Is a Transfer Switch Required?
If your generator is above 5,000 watts, you will always need a transfer switch for safety reasons and ease of use. This is important to remember, as the level of power being produced requires the use of a regulator to help keep surges and backfeeding the grid from happening.
But what about legally? This is one of those questions that depends on the area in which you want to keep a backup generator. Some jurisdictions make it a requirement, while others just strongly suggest you have one. And yet others only make it mandatory for standby generators.
If you’re unsure whether your local government requires a transfer switch, talk to the building code enforcement office. From there, they should be able to advise what types of generators need transfer switches and which ones don’t.
Risks of Not Using a Transfer Switch
There are many risks of not using a transfer switch that go beyond simple convenience. In some cases, going without a transfer switch can jeopardize the safety of your family or even workers employed by the electric company.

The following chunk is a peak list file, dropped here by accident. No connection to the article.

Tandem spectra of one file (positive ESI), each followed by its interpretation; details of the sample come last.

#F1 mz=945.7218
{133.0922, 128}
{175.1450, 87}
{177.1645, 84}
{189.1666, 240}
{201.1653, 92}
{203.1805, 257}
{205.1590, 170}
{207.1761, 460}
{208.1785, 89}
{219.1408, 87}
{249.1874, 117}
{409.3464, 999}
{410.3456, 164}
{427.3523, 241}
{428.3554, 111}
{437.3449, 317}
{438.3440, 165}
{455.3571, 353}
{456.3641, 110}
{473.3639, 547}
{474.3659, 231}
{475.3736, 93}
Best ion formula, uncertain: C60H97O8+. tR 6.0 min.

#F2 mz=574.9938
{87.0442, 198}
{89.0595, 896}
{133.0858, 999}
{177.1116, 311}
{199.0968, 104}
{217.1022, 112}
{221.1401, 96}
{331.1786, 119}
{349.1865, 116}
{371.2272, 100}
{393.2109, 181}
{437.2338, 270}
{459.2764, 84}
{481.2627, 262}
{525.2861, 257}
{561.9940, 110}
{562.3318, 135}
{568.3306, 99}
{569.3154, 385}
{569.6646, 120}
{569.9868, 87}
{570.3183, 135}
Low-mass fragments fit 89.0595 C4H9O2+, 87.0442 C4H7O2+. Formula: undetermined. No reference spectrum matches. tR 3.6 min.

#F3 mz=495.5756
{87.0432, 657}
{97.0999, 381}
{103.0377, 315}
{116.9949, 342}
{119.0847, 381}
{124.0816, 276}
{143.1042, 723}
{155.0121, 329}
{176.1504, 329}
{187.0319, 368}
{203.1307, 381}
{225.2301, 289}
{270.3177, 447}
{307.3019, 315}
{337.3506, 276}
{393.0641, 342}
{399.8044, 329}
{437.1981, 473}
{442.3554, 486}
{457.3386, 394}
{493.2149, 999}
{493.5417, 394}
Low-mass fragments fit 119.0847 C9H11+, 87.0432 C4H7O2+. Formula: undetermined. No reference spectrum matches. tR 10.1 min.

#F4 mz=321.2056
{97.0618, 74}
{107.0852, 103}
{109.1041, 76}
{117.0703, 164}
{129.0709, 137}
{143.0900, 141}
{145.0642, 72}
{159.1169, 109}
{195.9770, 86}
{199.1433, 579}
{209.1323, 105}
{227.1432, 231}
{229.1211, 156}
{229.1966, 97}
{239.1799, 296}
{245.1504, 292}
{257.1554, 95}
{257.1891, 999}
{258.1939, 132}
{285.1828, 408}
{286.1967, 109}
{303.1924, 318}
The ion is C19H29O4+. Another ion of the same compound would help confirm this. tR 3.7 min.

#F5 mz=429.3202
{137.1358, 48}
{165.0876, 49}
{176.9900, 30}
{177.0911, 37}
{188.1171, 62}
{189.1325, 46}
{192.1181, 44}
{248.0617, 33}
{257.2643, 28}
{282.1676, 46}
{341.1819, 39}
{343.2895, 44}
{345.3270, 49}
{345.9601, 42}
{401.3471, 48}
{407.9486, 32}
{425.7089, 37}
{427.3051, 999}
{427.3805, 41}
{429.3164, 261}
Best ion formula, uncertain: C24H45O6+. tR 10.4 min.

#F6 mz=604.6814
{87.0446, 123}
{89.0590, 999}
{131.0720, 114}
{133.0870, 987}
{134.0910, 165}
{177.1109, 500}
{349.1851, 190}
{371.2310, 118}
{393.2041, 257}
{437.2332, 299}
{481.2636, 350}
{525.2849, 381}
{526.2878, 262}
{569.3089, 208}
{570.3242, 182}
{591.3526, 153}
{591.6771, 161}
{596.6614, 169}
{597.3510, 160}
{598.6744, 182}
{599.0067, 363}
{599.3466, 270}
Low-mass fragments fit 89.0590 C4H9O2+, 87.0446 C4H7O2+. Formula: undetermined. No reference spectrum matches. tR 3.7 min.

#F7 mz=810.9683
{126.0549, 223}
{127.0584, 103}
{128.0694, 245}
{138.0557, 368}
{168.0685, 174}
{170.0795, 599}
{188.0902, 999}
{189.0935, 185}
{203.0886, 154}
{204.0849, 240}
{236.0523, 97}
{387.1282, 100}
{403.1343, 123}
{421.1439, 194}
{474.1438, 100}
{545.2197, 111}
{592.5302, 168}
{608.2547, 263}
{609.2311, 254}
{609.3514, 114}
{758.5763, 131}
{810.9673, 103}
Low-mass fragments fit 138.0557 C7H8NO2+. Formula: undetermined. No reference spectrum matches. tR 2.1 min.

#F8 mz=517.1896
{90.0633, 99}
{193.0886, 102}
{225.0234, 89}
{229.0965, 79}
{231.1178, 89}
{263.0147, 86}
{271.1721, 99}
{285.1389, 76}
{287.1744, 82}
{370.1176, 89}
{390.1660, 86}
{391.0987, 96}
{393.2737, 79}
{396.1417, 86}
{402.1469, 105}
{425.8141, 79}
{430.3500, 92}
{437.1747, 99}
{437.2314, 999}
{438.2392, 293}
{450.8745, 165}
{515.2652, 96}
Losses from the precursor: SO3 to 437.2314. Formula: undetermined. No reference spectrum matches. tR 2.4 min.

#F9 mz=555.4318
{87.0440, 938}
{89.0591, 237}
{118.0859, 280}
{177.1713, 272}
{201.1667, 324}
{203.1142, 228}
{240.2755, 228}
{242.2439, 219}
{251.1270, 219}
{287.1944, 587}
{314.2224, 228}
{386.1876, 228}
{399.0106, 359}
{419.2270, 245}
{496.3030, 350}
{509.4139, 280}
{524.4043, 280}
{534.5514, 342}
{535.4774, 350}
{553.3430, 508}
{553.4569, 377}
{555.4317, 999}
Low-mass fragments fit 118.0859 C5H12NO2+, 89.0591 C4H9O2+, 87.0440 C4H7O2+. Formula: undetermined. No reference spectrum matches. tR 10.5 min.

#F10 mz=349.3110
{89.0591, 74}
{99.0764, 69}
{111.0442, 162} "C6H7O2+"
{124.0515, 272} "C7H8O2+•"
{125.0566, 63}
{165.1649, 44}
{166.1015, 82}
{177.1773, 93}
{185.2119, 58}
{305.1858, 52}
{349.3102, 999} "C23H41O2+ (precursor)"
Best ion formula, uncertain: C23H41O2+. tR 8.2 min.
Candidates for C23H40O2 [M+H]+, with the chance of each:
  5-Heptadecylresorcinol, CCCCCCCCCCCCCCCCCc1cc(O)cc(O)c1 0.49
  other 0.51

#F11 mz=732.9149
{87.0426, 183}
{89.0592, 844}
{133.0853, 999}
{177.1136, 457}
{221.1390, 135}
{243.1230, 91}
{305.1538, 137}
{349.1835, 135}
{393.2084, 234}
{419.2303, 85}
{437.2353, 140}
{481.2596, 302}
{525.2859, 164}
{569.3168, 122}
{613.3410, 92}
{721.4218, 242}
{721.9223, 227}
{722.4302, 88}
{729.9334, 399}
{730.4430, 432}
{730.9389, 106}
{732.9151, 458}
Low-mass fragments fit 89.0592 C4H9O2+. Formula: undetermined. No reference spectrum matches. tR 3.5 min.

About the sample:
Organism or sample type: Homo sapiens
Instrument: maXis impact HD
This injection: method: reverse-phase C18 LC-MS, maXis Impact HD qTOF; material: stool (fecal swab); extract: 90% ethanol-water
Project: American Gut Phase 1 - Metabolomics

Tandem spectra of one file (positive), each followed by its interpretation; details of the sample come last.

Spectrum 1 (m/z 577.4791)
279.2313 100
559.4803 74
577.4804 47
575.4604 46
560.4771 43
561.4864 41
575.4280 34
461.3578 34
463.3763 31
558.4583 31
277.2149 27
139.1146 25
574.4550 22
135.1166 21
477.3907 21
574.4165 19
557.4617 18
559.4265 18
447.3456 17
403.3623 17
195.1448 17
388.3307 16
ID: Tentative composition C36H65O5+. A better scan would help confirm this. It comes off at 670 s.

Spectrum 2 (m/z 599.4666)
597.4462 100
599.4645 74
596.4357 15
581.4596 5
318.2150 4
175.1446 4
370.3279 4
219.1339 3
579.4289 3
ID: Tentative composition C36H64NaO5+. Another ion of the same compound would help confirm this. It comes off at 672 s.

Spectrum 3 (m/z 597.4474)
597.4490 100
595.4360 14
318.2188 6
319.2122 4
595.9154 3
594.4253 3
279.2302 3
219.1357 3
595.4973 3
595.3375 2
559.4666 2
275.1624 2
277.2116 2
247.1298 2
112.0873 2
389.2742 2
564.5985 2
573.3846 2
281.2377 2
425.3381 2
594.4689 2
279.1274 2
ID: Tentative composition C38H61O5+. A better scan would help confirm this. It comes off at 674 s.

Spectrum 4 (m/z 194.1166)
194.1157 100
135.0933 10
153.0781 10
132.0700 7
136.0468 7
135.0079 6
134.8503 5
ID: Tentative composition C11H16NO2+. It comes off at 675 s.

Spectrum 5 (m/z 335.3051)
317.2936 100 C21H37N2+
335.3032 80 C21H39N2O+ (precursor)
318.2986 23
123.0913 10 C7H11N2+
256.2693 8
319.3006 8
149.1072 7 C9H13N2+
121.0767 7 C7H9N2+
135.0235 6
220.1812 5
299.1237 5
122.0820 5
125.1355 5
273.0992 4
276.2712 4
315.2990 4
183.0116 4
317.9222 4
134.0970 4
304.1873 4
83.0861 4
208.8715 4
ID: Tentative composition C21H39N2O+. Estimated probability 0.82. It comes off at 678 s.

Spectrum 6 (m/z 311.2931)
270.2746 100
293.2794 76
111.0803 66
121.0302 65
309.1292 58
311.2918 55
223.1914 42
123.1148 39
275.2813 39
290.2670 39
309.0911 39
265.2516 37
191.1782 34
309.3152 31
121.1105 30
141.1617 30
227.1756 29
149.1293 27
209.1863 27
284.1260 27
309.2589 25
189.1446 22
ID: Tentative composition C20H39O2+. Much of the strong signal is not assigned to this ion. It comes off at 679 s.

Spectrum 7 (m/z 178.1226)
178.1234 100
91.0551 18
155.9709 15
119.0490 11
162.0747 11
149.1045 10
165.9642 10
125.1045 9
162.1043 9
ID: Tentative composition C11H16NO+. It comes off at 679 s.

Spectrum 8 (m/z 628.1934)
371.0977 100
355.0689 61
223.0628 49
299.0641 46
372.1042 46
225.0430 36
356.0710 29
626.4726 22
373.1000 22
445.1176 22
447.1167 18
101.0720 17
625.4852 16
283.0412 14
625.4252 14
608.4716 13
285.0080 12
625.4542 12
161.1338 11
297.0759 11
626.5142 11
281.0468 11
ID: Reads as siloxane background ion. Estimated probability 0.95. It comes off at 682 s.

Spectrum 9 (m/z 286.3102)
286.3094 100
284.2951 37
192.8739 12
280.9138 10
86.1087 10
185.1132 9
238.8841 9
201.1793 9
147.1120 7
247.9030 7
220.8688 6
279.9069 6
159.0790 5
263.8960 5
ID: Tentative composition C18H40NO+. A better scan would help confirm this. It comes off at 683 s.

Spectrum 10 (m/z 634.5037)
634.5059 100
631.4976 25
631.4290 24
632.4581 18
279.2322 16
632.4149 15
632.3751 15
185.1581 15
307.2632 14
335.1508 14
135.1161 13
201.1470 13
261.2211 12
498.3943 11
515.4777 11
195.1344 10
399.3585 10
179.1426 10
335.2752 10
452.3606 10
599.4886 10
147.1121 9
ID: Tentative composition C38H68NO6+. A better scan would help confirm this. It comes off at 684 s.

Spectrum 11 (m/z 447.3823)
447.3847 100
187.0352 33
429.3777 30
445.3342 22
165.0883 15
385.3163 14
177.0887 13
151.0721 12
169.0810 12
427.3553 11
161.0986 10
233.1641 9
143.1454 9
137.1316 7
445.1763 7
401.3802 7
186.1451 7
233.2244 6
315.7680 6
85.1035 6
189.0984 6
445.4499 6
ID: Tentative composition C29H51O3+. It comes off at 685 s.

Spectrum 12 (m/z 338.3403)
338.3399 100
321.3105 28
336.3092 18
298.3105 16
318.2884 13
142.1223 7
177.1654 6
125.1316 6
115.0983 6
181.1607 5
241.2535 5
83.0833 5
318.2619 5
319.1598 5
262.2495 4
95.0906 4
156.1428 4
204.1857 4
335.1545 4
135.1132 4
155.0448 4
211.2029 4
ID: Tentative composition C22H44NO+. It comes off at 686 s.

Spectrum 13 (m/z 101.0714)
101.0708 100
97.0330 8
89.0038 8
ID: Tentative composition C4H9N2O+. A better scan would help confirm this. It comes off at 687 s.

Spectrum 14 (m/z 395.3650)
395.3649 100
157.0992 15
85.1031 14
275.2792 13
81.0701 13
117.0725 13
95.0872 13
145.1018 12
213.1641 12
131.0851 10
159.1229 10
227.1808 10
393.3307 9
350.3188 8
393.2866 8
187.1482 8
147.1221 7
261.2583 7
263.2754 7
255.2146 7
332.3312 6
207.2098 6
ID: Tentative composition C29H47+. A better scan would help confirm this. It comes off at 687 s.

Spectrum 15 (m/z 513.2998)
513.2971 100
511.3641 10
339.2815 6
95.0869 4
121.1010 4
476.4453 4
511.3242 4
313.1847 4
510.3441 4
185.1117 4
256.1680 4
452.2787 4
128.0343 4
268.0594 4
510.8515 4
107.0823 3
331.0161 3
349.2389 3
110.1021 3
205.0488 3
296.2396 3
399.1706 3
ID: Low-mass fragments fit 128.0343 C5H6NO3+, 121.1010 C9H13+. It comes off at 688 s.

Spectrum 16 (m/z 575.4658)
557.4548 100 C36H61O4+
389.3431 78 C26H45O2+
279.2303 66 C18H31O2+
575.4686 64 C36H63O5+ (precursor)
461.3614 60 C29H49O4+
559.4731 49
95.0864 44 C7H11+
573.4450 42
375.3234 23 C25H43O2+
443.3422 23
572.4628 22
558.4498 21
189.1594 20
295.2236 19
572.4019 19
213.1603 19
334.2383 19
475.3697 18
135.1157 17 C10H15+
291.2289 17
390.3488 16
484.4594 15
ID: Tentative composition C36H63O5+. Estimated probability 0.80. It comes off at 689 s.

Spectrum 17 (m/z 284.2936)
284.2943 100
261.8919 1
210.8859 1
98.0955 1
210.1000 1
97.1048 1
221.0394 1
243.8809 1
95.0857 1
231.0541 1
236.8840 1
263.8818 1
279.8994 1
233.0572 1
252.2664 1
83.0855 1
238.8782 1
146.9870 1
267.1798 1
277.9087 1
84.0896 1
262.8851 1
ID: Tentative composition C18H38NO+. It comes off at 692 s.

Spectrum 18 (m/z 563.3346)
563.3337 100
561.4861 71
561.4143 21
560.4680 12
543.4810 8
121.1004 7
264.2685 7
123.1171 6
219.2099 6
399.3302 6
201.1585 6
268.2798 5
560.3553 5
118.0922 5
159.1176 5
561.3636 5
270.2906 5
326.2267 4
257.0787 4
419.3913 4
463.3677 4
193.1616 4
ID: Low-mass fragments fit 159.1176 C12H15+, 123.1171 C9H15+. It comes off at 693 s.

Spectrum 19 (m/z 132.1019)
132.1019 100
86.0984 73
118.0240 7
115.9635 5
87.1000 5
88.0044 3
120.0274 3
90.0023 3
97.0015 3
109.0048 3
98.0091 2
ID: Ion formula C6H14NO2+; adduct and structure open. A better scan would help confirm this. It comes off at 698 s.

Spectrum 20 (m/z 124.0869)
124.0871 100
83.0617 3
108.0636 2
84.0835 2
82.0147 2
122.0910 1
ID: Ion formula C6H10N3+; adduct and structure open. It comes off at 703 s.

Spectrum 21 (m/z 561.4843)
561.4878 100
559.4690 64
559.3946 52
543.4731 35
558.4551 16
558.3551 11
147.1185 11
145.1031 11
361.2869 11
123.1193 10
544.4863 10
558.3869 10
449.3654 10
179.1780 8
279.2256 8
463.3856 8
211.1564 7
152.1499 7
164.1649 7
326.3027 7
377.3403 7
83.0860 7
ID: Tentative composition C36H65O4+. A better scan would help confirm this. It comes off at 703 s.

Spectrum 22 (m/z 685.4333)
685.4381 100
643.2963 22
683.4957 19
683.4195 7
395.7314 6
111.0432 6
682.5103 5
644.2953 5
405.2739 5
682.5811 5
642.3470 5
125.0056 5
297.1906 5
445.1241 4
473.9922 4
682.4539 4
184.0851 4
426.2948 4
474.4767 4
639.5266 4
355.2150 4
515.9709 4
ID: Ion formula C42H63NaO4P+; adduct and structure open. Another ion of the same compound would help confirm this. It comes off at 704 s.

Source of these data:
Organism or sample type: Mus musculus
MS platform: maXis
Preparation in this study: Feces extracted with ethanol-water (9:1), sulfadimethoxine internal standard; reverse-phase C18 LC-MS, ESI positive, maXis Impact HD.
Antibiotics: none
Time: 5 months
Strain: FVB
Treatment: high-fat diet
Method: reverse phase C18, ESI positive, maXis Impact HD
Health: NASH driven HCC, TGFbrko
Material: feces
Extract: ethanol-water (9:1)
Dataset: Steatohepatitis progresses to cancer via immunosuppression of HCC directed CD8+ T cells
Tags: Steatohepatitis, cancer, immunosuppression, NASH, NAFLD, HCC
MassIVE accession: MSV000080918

The main scenario where this becomes a problem is referred to as backfeeding the grid. This means that when you’re using your generator without a proper transfer switch and the main power source comes on, there are then two currents feeding your home. This surge can cause problems in the line, which may put utility workers at risk. It can also cause fires in your home or business. And that’s why having a transfer switch is so important.
Now, let’s be clear that we are specifically talking about standby generators that are wired to your panel in your home or office. If you’re using a portable generator and just plugging in a few lamps or other items directly into the generator, this is not deemed a problem.